Saturday, September 6, 2008

Let's Get It Started

Fifteen hours after the gavel came down, ending the Republican National Convention, bits of confetti bearing tiny images of John and Cindy McCain were still fluttering from the rafters at the Xcel Energy Center in St. Paul. Work crews clambered along the trusses and scaffolds high above the convention floor, dismantling lights and other equipment, and knocking leftover confetti clumps to the ground in gentle flurries of red, white and blue.

Outside, a big crane took down the bright red "CNN Grill" sign from the restaurant across the street, replacing the original "Eagle Street Grill" sign in its place. The giant Fox News video screen was packed away, and torn oversized posters of Bill O'Reilly and Sean Hannity lay in the damp streets, run over by forklifts and flatbed trucks.

The parties are over. Now the real race begins.

And it begins, essentially, right where it left off two weeks ago: in a dead heat.

CBS News polled voters before the Democratic National Convention, and found them favoring Barack Obama, 45% to 42%. After Obama's wildly successful Denver convention, he had stretched his lead to 48-40. But after Sarah Palin's ecstatically received acceptance speech Wednesday, CBS found voters equally divided, 42-42. The Gallup Poll's daily tracking gave Obama an eight-point lead after his convention, 49-41. In the latest Gallup survey, he still leads, but only by four points, 48-44.

Some other interesting numbers: Barack Obama's acceptance speech a week ago was the most-watched convention speech in American history - but just for one week. John McCain tied that record Thursday night. Obama had more than 42 million viewers, far more than the finale of American Idol or the opening ceremonies of the Beijing Olympics. Sarah Palin came close on Wednesday night, falling just a few hundred thousand short of Obama's audience. But McCain caught Obama in the ratings race Thursday, with a larger viewer audience on the commercial networks but a smaller one on PBS, ending up with the same 42.4 million pairs of eyeballs that Obama had (well, maybe not the exact same eyeballs but the same total number of them!). And, on average, more people watched the three main nights of the Republican convention than the four nights of the Democratic one, even though there are millions more registered Democrats in this country than Republicans, and the RNC was interrupted by Hurricane Gustav.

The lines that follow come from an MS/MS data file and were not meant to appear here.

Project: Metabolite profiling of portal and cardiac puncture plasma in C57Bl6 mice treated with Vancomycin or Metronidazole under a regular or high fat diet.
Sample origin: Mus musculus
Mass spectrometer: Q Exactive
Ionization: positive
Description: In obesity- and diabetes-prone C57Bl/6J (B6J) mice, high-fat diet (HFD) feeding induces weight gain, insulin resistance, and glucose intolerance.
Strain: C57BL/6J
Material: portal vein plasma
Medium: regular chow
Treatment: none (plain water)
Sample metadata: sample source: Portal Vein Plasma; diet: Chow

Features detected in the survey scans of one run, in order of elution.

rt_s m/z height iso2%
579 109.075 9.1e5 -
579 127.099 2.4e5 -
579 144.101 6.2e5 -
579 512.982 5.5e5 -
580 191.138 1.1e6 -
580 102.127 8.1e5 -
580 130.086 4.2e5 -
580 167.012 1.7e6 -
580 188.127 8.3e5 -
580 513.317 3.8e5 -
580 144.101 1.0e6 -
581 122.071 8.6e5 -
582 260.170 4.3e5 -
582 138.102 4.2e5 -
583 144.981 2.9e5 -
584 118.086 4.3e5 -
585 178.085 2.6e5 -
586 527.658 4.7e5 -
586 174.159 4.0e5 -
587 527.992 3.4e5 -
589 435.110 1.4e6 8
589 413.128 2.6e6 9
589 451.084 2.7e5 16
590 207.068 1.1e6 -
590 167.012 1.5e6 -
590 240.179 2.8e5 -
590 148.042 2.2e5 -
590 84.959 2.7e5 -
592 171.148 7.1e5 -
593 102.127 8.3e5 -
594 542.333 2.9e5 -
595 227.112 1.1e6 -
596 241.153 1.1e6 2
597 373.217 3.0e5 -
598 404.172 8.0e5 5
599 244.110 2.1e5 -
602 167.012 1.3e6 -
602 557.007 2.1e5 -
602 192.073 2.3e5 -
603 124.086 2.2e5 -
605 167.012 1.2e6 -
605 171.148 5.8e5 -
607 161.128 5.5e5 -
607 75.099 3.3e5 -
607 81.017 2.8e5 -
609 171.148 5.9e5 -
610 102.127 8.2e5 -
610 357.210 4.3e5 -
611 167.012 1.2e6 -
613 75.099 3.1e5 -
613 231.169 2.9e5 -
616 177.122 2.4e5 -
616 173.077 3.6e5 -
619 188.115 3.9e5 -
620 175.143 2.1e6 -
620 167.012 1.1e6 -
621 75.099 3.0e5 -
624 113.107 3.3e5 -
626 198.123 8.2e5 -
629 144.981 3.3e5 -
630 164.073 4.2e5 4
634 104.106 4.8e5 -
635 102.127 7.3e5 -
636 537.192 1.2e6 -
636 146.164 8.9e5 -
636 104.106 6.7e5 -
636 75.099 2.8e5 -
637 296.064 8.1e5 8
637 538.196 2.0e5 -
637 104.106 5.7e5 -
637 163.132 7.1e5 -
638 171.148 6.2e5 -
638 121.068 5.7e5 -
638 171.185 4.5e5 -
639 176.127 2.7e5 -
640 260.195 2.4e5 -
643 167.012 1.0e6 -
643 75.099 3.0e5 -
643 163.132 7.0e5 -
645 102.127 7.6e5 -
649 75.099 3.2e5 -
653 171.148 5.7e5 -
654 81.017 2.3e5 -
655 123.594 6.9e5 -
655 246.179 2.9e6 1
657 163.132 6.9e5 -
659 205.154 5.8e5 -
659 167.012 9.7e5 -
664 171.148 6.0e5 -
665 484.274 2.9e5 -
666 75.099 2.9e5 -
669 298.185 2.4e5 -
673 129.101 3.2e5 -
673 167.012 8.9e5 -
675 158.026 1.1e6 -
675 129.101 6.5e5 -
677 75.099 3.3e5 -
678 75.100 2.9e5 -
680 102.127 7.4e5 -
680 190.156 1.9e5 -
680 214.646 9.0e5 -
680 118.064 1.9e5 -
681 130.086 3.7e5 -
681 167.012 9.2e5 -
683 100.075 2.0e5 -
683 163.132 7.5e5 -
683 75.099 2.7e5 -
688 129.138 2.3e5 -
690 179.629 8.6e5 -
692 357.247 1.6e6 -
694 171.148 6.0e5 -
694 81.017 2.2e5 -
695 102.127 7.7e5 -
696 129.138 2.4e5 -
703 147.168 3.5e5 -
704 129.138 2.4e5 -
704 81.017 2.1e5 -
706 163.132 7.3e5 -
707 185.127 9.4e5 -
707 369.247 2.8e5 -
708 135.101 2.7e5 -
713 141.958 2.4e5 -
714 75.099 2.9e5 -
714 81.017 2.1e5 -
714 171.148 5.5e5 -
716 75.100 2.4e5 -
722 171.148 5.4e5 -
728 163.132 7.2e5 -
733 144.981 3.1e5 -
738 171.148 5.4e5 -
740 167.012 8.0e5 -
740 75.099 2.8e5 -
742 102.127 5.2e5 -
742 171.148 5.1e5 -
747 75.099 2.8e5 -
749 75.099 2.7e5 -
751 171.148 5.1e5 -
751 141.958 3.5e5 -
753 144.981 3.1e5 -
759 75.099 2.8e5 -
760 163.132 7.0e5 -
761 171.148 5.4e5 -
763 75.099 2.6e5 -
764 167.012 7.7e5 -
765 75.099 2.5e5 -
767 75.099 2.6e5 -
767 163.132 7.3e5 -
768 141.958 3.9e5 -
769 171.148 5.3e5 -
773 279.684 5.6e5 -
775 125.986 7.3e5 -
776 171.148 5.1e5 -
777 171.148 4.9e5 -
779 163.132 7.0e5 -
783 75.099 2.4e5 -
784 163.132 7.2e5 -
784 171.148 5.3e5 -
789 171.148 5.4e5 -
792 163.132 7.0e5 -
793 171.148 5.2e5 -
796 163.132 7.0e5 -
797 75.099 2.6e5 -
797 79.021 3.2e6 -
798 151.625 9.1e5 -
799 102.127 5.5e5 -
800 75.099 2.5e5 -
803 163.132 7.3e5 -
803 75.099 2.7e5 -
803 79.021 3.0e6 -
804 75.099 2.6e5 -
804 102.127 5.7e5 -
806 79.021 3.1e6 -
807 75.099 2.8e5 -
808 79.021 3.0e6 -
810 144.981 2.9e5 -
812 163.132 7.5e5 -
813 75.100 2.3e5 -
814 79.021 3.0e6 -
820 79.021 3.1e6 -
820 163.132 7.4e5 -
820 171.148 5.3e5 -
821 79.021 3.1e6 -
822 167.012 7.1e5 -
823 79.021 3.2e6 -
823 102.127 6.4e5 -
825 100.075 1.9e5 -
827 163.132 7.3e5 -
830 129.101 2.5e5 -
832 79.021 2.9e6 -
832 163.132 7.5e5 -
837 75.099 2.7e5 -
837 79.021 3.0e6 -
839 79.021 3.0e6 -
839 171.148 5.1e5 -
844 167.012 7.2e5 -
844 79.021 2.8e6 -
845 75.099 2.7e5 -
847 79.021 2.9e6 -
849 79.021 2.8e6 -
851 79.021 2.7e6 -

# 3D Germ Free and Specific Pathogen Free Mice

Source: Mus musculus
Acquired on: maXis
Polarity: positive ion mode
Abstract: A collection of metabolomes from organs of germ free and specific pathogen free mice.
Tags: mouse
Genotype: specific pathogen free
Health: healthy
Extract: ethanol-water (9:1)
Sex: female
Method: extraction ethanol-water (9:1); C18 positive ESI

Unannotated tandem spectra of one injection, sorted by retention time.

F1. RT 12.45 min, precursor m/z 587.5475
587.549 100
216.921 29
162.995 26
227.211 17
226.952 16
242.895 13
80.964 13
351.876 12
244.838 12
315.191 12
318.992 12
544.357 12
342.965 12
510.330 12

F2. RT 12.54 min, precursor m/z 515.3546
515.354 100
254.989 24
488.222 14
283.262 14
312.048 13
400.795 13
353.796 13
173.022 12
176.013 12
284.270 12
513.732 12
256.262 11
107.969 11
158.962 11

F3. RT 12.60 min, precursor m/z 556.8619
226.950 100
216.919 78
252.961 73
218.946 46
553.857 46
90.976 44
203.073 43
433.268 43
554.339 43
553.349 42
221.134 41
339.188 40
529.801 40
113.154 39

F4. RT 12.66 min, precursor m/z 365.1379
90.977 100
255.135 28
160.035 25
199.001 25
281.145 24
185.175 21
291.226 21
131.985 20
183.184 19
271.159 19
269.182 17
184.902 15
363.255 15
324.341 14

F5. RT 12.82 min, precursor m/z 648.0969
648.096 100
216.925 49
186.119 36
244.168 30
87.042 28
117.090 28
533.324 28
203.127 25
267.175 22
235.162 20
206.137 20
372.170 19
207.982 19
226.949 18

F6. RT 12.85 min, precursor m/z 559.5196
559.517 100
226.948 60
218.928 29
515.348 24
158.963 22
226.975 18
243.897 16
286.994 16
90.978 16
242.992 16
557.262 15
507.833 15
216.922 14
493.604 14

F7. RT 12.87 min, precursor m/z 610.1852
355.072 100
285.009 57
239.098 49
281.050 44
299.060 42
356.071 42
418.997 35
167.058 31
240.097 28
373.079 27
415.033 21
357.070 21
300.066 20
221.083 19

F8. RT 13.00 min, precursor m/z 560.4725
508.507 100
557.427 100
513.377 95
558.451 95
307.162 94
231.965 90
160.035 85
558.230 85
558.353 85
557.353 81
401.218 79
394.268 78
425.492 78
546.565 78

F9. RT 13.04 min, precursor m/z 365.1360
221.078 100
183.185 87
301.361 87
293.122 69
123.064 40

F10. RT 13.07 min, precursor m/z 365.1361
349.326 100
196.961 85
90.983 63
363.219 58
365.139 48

This means that yes, there is unprecedented national interest in this presidential election. People are tuning in, and not just based on their own ideological point of view. They want to know what these candidates are all about, even if they've already made up their minds. They are intrigued by Sarah Palin, and they want to know more about where Obama and McCain stand on the issues.

For the third presidential election in a row, we have a race that is ridiculously close and endlessly fascinating. It didn't used to be this way. But Bush-Gore, Bush-Kerry and now McCain-Obama have captivated the nation, and here's hoping that translates to record turnout in November, too. (I never quite understand why people don't vote; I have never failed to cast a ballot in a primary or general election since I turned 18. If you care, then you should vote. If you don't help choose your leaders, then your answer to whether your taxes should go up or down, your schools should get better or worse, or your nation should go to war or not, is a shrug of the shoulders).